- Limit deli meats. Try to eat no more than 70g of red and processed meat per day, or about two to three slices of lamb, beef, or pork.
- Be conscious of your sugar intake. Sugar is added to more products than you probably realize — including crackers, cereals, and jarred pasta sauce. Many low-fat products are actually packed with sugar. There is mounting evidence that sugar plays a large part in many serious health problems, from obesity to metabolic syndrome.
- Trans fat, found in fried foods and many processed baked goods, should be avoided. Instead, look for healthy monounsaturated and polyunsaturated fats, found in foods like avocados, nuts, fish, olives, and seeds.
Opt for low-fat or fat-free dairy products.Dairy is an important part of your diet. It helps you get calcium, vitamin D, and other vitamins and nutrients; however, drinking whole milk and eating whole-fat dairy products can be very fattening, and that may outweigh the health benefits you'd otherwise get from dairy products.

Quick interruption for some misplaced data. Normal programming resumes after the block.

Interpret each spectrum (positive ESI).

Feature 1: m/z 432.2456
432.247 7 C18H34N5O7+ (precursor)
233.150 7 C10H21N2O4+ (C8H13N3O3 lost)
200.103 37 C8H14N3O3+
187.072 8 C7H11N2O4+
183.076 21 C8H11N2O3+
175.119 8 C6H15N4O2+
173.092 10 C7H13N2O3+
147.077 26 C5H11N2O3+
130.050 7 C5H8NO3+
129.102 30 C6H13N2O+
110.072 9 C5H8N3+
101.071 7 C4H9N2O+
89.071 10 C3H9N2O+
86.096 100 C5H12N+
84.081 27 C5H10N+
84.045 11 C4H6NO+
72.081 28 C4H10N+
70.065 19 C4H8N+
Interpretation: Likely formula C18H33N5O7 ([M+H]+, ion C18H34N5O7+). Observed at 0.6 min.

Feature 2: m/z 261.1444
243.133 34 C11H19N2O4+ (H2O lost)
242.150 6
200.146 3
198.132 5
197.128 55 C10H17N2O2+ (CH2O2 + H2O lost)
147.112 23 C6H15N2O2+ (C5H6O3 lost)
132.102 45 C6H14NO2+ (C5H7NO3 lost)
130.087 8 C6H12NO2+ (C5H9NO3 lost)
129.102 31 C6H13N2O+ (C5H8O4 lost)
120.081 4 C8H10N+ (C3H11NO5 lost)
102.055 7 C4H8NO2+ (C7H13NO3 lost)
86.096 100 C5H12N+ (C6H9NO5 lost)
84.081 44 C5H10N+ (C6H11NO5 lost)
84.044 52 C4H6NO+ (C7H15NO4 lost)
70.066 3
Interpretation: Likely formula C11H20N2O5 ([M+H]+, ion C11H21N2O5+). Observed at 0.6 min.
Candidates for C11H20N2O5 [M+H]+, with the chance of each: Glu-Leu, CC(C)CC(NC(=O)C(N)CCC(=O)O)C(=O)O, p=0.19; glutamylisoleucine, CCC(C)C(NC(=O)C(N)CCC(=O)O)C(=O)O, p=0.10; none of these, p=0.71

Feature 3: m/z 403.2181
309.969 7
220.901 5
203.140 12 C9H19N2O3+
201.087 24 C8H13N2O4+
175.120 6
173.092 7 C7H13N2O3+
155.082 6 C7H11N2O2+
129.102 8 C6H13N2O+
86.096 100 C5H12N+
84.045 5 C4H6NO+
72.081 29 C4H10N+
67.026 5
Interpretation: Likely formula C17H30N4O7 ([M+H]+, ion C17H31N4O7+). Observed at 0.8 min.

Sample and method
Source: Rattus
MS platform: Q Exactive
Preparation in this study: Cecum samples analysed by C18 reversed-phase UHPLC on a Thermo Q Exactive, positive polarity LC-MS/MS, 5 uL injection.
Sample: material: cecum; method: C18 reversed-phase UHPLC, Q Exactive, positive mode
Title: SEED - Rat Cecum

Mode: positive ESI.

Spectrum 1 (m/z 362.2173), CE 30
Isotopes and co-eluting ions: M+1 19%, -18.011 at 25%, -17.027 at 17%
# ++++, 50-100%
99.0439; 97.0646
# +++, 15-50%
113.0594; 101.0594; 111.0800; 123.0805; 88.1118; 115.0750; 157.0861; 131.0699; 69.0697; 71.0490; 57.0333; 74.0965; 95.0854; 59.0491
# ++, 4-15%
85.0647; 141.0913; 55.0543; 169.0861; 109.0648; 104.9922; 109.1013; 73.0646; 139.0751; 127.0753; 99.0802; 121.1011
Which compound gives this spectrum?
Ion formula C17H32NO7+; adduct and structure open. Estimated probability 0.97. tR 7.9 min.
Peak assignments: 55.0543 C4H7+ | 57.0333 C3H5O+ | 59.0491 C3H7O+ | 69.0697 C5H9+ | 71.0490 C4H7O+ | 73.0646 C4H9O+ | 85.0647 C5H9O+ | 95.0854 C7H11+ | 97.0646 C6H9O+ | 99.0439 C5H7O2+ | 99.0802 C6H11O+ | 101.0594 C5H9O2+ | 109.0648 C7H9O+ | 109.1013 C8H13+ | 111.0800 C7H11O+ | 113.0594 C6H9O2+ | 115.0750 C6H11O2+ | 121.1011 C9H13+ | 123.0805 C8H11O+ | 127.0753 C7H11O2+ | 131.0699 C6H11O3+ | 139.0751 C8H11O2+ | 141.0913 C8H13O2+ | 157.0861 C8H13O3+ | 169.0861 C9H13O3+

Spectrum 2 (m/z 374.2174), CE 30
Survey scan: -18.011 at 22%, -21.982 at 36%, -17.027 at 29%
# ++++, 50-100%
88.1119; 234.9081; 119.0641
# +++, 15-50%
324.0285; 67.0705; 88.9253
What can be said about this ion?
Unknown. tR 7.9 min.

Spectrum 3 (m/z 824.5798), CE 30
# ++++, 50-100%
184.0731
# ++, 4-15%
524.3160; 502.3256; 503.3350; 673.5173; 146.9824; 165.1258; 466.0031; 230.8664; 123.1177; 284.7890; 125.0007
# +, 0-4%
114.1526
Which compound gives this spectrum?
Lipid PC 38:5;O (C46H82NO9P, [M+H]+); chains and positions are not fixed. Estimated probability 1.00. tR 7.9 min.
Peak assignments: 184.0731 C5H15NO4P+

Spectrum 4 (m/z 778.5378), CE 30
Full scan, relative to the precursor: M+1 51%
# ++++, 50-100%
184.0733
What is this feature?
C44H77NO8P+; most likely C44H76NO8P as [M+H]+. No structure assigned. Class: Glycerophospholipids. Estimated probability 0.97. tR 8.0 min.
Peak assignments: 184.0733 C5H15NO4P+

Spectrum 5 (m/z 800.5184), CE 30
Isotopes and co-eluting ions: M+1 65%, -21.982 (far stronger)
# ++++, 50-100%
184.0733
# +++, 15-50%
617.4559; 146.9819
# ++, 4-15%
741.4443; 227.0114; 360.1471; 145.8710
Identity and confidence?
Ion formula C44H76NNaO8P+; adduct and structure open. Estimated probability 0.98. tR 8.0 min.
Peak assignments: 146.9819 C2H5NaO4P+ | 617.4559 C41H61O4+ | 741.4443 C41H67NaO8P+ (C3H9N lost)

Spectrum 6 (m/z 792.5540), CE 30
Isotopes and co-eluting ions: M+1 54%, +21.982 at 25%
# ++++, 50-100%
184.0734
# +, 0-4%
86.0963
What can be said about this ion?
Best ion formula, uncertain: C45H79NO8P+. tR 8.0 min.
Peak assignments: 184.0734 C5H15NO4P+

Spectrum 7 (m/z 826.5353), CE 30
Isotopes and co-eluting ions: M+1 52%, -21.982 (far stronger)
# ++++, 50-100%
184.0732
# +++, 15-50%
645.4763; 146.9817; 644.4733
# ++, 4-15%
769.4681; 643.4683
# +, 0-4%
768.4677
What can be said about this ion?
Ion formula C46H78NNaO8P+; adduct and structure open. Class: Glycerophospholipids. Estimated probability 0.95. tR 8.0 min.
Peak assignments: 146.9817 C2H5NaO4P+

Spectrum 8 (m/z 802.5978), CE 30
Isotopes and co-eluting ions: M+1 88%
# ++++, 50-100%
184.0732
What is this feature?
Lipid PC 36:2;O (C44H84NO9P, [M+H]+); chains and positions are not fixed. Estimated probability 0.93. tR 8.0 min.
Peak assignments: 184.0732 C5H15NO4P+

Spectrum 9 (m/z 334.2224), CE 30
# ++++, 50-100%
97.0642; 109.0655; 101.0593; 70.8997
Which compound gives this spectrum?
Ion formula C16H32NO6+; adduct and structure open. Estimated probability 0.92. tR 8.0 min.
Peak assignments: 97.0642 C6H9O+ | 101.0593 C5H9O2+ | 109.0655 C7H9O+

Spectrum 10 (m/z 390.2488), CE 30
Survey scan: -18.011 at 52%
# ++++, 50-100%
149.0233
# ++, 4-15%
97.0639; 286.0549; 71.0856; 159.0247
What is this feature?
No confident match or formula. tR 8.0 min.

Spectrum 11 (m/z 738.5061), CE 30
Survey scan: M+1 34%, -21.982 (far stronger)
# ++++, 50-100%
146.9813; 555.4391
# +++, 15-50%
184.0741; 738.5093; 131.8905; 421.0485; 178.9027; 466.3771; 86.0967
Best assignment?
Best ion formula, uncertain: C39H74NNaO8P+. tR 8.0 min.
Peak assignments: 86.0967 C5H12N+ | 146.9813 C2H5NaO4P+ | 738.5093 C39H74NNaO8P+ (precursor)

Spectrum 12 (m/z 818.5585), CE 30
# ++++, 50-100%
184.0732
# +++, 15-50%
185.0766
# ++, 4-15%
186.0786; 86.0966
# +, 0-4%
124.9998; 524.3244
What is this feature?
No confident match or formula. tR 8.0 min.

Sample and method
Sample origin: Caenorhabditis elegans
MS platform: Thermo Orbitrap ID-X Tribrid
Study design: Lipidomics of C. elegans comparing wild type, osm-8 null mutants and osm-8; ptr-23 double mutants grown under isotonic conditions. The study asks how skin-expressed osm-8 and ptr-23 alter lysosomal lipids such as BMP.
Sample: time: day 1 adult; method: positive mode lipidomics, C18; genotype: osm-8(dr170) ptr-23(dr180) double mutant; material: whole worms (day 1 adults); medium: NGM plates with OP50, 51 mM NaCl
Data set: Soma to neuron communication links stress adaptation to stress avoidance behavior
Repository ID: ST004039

- Instead of drinking whole milk, gradually switch to fat-free (skim) milk.
- Lower yourself over several weeks down to 2%, 1%, and eventually skim milk so you don't upset your stomach by switching suddenly.
- Choose low-fat or fat-free cheese, yogurt, and pudding instead of the whole-fat alternatives.
- You can also try non-dairy milk and milk products, including soy milk and almond milk. These beverages and the food products made from them tend to be healthier and lower in fat.